With United States warplanes bombing Islamic State sites in Iraq, the embattled government of Prime Minister Nouri Al Maliki will be heaving a sigh of relief. What was being seen as a clean sweep by the Al Qaeda-inspired extremists of many Iraqi cities and facilities has now turned into a war with the US military, which is sure to gain strategic advantage.
The IS, earlier called the Islamic State of Iraq and Levant, has changed the geostrategic situation of the Middle East by making deep inroads into Iraqi territory, entering Syria and fighting Lebanese troops inside the border.
Washington’s intervention in Iraq has been a fraught one from the time American troops invaded the country and toppled Saddam Hussein, who was later found hiding and was hanged after a controversial trial.
Iraq became a sectarian tinderbox after the invasion with US troops losing their men in fierce fighting and bomb attacks by militants from different factions.
This time it’s different. The United States military will be seen as a saviour of Iraqis who nervously watched their government gradually yield to the Islamic State’s devious and violent ways. US President Barack Obama yesterday said that Iraq is going to be a long-term project. The astute politician that Obama is, he is probably taking the pressure off himself and his administration to produce quick results.
Obama has been under pressure to intervene militarily in Syria. Even though Syria burned under the brutality of Bashar Al Assad’s regime, Obama deflected pressure to send warplanes or troops. The chemical attack near Damascus, purportedly by regime forces, was seen to cross the ‘red line’ for military intervention which Obama had drawn. Even this failed to push the US leader into action.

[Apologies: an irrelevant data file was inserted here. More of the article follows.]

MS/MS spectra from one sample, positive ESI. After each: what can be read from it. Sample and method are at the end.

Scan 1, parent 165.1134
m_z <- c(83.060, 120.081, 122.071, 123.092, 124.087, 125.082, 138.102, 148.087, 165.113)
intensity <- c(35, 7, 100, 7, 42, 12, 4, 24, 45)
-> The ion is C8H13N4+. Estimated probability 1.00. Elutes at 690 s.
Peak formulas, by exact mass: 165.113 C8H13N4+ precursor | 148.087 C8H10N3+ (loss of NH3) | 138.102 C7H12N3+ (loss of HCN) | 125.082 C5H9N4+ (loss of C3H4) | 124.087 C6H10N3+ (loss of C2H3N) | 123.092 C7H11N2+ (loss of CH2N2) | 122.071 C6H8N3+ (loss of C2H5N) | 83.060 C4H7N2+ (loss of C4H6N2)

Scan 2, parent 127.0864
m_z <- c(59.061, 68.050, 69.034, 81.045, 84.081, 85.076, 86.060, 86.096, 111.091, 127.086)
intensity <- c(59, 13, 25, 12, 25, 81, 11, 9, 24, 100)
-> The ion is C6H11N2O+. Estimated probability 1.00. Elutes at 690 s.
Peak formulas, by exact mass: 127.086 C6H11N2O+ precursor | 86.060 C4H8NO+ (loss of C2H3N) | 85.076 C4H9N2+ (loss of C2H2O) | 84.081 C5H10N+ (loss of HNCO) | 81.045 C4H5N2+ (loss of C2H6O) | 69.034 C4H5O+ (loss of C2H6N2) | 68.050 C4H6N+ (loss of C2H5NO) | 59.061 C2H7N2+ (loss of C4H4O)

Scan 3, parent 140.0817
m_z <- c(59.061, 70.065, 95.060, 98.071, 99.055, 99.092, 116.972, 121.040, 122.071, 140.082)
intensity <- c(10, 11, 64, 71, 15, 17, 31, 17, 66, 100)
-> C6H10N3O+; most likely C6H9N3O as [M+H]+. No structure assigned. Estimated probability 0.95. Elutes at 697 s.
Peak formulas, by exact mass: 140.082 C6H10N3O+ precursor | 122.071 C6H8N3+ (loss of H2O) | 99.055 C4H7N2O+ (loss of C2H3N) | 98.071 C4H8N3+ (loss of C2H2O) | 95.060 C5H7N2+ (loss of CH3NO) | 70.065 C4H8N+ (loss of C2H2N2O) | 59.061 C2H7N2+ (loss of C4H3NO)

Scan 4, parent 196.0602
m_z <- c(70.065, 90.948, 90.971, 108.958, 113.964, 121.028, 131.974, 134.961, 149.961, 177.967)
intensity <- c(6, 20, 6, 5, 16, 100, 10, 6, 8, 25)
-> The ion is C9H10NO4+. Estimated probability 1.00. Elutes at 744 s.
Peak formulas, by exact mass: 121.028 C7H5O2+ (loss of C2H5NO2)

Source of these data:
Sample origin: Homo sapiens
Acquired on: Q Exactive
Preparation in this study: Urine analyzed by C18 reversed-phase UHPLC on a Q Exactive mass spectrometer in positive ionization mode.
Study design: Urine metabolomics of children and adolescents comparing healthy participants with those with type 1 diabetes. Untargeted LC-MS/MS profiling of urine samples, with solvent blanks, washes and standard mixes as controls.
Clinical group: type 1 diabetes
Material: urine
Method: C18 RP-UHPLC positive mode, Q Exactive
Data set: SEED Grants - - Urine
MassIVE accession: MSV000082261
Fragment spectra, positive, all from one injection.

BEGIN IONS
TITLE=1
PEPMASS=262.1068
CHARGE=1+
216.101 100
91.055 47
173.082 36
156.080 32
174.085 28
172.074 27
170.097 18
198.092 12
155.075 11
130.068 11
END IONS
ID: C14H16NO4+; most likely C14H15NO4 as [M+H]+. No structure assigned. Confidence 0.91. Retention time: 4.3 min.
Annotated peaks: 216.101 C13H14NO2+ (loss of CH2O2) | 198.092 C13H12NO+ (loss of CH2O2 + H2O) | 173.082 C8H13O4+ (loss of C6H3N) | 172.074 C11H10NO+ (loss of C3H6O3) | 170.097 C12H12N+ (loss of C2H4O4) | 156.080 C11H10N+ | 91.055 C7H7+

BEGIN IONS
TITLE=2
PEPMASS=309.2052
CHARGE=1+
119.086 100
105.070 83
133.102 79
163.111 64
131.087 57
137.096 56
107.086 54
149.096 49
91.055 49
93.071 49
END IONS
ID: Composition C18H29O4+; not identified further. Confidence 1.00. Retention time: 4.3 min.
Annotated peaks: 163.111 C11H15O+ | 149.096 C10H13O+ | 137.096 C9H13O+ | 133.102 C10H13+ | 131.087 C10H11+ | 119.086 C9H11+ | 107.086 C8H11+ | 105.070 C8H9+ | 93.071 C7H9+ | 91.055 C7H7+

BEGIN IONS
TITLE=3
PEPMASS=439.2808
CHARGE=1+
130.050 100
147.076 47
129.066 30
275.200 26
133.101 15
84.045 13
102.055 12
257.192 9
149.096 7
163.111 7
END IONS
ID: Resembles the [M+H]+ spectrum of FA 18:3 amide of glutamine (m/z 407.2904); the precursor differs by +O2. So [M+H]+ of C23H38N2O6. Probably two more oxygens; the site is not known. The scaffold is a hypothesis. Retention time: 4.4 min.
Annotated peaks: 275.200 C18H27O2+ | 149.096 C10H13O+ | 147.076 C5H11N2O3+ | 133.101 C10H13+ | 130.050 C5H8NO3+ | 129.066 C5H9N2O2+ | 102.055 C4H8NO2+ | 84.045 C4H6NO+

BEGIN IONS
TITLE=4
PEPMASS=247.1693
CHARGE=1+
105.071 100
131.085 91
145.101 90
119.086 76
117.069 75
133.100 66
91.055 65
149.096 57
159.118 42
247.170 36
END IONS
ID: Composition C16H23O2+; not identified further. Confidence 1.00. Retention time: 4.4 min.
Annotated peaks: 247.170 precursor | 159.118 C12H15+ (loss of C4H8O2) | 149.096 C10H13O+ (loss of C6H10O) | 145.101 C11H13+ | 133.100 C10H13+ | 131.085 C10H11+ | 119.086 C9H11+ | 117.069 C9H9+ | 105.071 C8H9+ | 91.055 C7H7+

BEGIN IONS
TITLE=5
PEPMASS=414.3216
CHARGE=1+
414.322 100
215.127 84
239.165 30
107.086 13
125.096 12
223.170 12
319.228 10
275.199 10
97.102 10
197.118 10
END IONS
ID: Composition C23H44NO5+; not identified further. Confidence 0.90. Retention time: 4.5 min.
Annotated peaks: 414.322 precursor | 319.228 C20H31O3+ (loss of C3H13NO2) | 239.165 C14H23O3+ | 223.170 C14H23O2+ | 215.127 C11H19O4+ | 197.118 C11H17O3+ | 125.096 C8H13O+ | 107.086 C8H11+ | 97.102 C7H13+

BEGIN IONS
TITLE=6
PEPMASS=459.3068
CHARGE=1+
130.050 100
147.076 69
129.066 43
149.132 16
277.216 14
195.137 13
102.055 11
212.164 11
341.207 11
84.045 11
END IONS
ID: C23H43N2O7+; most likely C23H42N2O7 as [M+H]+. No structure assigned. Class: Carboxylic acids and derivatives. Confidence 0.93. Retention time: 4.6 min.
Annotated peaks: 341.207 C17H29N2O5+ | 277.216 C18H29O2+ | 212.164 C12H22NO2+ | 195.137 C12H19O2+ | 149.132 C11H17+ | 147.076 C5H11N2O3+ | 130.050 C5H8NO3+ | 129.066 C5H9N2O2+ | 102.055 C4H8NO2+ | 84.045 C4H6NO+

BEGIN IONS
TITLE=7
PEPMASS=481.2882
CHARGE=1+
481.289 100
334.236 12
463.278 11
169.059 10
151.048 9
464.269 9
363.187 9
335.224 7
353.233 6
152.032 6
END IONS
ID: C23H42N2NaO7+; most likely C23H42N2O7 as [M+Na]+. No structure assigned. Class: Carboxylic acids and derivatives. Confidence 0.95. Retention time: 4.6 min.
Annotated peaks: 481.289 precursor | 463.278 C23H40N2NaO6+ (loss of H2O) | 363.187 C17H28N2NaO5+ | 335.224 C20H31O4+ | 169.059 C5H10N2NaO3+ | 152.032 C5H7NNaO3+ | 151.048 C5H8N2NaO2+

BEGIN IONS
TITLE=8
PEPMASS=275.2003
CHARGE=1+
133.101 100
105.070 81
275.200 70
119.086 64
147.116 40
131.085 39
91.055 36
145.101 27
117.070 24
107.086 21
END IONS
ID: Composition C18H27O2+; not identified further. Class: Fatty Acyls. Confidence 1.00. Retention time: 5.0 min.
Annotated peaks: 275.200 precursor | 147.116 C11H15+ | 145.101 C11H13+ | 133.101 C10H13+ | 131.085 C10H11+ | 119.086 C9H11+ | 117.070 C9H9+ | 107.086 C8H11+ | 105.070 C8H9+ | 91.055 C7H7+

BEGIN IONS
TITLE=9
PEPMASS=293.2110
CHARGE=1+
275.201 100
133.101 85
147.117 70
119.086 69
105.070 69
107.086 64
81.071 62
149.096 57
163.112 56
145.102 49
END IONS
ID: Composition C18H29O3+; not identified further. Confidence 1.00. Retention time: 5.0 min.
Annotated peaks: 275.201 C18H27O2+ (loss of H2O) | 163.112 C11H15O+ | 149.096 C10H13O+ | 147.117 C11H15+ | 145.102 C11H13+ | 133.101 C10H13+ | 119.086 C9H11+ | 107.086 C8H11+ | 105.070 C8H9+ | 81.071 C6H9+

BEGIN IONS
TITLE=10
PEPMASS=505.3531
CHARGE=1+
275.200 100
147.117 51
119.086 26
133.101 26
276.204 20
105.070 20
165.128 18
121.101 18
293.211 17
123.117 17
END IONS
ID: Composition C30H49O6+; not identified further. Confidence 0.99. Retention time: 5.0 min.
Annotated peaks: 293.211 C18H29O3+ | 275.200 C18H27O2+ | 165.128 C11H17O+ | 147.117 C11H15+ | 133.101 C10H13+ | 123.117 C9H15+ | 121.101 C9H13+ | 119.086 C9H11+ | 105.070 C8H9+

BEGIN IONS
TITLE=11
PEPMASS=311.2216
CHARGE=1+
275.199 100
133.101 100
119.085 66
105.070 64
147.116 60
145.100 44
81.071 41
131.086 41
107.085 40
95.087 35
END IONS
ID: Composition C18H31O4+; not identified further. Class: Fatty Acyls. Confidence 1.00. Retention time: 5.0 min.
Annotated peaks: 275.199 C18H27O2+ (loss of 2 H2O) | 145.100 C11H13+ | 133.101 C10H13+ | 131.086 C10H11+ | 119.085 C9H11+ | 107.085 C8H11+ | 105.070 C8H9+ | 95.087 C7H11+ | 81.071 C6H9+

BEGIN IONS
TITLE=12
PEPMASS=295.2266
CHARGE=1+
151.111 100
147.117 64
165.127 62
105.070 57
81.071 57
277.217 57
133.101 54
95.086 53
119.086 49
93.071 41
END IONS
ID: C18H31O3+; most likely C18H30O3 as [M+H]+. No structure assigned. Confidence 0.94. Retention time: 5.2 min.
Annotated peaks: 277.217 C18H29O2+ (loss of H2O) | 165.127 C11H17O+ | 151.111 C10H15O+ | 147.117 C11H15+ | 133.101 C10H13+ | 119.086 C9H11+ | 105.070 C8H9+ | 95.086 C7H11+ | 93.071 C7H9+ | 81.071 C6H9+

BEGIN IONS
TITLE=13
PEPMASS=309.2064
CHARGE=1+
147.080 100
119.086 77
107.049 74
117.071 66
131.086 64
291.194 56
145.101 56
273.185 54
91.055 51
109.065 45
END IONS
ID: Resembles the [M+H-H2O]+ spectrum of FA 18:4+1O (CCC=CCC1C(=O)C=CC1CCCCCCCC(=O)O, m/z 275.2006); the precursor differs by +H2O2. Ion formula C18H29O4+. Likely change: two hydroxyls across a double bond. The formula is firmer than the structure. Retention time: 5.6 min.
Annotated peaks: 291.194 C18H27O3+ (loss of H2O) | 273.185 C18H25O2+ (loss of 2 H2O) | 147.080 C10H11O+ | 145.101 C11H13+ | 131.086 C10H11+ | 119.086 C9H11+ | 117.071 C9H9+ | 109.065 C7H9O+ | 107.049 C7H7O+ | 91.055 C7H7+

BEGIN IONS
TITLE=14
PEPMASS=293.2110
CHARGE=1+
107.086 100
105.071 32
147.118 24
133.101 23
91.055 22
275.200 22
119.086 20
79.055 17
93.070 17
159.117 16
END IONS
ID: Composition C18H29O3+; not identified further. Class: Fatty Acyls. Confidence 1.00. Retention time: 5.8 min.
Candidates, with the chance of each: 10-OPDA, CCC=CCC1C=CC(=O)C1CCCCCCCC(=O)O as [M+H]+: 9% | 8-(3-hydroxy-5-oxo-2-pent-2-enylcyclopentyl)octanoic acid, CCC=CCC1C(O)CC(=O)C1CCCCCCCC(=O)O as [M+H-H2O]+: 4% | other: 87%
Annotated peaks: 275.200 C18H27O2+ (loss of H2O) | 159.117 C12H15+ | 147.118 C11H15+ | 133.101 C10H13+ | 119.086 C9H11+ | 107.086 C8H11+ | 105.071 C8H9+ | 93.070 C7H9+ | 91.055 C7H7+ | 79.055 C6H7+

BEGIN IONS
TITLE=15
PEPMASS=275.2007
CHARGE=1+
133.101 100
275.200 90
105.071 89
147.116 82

Now that Iraq is burning and minorities in the nation, which has been lashed by sectarian strife for years are suffering, Washington has decided to act. The resolute step will go a long way in easing strains on Christians, Kurds and Yazidis, who have been targeted by the extremists.
Though there is no love lost between the Kurds and Maliki, the IS onslaught had forced the Shia leader to ask his military to help Kurds fight the IS. The Yazidis, considered non-Muslims by the extremists, have been the IS militants’ biggest target. As hundreds of Yazidi families fled to the mountains to escape the militants, the extremists laid siege below. Thirst and hunger had started getting the better of Yazidis’ resolve to survive.
US war planes have helped the minority community by dropping food and water over the mountains. Moreover, the air attacks on IS artillery positions would certainly weaken the militants’ resolve and make them lose weapons and men.
Obama’s decision to come to Iraq’s help for a humanitarian cause is laudable and would go a long way in helping Washington repair its image among Iraqis•